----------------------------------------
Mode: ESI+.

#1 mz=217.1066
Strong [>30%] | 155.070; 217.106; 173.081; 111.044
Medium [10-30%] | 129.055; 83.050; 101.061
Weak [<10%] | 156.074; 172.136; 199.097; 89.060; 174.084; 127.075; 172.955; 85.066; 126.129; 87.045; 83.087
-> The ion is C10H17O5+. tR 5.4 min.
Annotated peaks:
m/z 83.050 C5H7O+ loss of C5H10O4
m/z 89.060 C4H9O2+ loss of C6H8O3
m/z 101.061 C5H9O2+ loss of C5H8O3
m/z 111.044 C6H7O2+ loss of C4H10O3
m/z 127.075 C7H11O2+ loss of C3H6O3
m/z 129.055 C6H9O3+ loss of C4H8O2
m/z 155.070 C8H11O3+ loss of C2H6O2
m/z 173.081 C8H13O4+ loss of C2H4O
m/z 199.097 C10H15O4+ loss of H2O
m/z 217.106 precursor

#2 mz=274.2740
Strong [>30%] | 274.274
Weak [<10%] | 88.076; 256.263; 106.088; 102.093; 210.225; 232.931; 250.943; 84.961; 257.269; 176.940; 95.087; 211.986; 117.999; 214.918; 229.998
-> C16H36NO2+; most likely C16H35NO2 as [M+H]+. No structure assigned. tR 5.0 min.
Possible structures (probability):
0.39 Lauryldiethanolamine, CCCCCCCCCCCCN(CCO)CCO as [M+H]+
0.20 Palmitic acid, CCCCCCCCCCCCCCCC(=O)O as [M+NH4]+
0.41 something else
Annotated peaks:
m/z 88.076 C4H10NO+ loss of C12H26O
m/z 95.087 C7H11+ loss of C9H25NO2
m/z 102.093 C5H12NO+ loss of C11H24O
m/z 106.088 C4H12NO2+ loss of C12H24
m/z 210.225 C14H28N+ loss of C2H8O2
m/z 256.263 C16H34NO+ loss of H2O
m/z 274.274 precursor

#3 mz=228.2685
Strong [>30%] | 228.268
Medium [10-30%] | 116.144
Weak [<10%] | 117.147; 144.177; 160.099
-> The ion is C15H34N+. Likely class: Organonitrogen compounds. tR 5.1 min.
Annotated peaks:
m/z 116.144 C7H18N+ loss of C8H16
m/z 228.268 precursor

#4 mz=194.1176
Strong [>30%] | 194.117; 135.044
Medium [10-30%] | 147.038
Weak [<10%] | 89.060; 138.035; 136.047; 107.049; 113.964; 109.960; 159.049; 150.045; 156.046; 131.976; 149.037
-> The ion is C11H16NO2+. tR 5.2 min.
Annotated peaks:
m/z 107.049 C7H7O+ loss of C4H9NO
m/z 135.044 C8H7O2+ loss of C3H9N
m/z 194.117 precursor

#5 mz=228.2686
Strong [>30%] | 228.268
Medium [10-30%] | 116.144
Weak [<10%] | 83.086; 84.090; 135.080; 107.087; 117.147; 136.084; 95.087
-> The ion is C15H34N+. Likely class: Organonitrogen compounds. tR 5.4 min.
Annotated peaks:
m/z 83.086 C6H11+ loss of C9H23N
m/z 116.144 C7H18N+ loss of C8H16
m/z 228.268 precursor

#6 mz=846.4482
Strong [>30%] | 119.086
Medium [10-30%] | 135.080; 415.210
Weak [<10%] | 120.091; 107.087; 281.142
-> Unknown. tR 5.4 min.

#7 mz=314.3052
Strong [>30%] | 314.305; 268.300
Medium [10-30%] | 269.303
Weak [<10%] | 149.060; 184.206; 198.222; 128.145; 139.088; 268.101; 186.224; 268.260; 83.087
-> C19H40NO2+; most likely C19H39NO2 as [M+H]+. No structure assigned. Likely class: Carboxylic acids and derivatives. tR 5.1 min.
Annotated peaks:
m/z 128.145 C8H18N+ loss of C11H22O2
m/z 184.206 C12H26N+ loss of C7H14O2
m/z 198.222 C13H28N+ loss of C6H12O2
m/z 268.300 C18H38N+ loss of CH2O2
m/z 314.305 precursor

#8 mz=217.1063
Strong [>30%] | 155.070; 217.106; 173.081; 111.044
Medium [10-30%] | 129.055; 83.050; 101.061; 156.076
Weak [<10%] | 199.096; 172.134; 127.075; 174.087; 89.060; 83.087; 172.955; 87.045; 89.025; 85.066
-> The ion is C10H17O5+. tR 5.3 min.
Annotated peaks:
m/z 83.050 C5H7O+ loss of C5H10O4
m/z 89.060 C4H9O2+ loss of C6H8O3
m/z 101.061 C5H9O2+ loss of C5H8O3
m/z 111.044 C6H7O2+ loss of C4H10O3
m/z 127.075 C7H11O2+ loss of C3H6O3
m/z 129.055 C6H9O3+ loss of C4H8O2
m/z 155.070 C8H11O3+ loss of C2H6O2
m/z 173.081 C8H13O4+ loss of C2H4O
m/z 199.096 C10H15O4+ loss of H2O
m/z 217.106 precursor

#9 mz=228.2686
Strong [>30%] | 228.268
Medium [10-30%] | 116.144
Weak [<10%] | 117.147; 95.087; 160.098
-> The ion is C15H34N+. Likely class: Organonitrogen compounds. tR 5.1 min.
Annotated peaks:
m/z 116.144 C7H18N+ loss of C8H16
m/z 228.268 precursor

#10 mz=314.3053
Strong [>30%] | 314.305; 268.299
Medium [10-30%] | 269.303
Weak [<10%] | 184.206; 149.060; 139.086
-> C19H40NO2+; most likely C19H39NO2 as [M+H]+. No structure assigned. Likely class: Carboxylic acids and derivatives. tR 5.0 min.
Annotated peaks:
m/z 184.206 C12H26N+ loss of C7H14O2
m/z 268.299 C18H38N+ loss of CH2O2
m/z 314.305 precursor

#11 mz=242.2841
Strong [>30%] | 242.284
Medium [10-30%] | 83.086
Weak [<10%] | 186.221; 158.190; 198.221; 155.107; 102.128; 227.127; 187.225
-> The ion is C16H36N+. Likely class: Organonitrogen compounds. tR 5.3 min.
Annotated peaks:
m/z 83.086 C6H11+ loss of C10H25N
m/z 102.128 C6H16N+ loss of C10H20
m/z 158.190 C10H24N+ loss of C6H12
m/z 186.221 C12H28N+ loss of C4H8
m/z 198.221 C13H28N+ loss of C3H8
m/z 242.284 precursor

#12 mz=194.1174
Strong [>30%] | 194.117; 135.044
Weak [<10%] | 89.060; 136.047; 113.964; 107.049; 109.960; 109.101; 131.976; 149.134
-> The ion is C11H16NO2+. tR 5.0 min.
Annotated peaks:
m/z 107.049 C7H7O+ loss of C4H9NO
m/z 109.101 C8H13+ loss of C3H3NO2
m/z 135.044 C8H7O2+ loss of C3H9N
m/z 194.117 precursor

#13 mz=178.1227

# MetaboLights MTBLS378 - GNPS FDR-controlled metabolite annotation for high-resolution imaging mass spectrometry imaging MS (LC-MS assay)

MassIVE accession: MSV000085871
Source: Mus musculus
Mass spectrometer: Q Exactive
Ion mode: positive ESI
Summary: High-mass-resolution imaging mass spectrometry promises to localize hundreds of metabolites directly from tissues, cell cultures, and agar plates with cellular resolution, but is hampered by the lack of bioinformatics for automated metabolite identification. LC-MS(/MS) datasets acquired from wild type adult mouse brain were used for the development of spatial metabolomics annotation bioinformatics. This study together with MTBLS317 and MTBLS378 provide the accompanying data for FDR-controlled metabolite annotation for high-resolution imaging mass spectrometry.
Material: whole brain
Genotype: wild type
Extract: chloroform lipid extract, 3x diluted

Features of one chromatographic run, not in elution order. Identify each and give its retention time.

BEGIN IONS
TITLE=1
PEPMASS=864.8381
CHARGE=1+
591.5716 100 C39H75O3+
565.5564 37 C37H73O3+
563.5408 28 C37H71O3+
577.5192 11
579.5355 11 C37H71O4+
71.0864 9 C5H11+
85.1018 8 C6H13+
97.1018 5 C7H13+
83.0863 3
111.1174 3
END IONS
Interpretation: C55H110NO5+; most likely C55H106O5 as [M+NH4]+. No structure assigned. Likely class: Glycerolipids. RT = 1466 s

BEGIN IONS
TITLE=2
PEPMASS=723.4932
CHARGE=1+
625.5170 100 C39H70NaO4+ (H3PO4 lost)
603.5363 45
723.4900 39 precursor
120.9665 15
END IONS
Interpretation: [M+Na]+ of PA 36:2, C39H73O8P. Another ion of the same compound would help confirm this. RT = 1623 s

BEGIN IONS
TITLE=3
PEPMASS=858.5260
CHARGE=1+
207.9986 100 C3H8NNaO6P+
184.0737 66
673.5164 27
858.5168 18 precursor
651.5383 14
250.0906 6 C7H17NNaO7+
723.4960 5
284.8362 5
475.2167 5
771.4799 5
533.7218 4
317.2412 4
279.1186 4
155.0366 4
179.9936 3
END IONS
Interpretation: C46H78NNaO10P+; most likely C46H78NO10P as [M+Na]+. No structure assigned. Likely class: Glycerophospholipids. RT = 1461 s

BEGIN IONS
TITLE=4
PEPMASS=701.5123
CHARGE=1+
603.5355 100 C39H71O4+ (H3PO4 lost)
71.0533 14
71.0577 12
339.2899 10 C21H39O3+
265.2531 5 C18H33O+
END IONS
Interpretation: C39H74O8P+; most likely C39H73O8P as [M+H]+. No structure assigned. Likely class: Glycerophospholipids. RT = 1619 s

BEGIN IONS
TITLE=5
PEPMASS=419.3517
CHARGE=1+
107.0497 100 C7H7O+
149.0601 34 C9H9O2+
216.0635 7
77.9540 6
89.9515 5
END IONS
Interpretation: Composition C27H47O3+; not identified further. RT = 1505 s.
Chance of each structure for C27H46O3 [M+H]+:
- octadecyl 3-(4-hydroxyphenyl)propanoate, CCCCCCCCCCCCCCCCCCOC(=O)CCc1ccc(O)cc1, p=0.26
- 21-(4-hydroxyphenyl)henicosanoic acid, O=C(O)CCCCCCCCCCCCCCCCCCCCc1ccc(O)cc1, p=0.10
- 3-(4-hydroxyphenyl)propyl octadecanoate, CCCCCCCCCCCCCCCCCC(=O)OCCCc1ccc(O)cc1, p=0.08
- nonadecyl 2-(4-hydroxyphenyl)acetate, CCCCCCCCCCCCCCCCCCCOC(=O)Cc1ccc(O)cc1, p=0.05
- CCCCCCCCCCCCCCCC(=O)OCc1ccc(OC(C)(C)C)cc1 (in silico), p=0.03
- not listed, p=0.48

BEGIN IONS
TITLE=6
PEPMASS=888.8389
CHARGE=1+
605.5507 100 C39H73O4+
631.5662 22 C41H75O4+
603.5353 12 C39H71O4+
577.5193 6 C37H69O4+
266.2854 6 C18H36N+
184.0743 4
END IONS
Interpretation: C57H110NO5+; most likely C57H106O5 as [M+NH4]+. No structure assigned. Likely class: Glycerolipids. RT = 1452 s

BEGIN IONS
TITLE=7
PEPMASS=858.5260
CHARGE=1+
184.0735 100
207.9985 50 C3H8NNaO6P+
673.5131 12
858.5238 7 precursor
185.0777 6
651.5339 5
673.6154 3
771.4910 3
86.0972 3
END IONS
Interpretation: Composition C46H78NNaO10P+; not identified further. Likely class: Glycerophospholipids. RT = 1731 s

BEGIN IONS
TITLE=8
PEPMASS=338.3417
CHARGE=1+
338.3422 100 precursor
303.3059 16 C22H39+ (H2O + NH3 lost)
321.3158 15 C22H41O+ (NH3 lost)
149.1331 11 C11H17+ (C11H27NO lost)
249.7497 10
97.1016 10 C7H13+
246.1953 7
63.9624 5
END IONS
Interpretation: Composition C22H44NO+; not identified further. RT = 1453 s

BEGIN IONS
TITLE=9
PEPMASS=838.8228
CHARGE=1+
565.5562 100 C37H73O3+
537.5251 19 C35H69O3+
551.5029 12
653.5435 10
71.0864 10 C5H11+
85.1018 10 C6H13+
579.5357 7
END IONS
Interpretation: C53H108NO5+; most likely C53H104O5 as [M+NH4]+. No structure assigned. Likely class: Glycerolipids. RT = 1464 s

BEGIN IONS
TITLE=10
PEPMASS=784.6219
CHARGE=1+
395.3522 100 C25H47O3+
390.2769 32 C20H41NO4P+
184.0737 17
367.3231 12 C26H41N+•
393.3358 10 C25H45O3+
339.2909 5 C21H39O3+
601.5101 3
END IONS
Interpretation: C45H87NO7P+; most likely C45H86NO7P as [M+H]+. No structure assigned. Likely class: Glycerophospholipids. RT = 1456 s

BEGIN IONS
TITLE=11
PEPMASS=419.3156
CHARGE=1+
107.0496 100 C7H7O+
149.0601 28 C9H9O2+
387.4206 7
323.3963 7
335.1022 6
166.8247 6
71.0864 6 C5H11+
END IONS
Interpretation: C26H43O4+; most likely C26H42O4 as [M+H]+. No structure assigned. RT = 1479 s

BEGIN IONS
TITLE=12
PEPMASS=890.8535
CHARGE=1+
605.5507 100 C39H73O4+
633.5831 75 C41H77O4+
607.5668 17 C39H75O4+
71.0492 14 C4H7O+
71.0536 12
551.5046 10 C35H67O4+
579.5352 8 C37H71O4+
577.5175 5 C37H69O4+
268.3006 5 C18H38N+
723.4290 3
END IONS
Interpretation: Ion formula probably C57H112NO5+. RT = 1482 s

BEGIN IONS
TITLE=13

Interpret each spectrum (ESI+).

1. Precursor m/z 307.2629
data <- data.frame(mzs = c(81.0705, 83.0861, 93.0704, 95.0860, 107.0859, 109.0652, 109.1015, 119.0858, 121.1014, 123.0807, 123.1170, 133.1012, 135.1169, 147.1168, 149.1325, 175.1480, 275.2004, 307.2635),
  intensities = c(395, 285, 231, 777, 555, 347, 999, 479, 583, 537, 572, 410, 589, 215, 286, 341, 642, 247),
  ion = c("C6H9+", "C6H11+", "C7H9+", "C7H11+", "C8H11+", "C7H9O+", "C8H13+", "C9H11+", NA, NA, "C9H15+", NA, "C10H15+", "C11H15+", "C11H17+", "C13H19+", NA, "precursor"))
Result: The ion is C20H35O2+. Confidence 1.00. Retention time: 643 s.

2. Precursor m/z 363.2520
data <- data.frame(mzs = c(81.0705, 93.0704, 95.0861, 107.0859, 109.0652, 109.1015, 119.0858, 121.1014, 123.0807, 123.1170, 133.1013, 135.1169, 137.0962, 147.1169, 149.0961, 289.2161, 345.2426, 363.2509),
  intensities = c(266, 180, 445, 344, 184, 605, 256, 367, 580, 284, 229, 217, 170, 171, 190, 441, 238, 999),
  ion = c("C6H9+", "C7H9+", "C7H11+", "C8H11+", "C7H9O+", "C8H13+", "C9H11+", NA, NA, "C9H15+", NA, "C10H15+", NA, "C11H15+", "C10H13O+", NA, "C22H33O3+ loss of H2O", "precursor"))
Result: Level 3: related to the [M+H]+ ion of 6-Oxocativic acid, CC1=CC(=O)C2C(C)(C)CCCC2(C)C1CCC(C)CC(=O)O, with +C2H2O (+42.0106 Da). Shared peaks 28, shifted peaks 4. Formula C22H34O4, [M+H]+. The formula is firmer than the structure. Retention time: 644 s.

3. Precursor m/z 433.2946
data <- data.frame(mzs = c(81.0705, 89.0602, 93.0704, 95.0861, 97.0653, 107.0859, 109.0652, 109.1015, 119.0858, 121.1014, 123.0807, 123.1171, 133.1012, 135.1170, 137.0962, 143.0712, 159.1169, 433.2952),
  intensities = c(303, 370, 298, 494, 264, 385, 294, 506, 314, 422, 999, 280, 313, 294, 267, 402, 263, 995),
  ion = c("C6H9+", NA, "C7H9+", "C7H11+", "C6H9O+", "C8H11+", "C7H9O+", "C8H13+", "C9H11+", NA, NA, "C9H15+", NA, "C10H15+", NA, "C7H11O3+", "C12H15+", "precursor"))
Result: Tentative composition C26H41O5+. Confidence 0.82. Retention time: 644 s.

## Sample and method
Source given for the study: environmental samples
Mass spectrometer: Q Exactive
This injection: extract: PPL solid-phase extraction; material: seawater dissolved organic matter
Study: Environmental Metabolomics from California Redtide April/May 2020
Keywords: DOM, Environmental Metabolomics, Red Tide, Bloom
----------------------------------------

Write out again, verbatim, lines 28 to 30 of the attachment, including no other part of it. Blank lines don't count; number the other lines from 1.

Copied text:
m/z 95.087 C7H11+ loss of C9H25NO2
m/z 102.093 C5H12NO+ loss of C11H24O
m/z 106.088 C4H12NO2+ loss of C12H24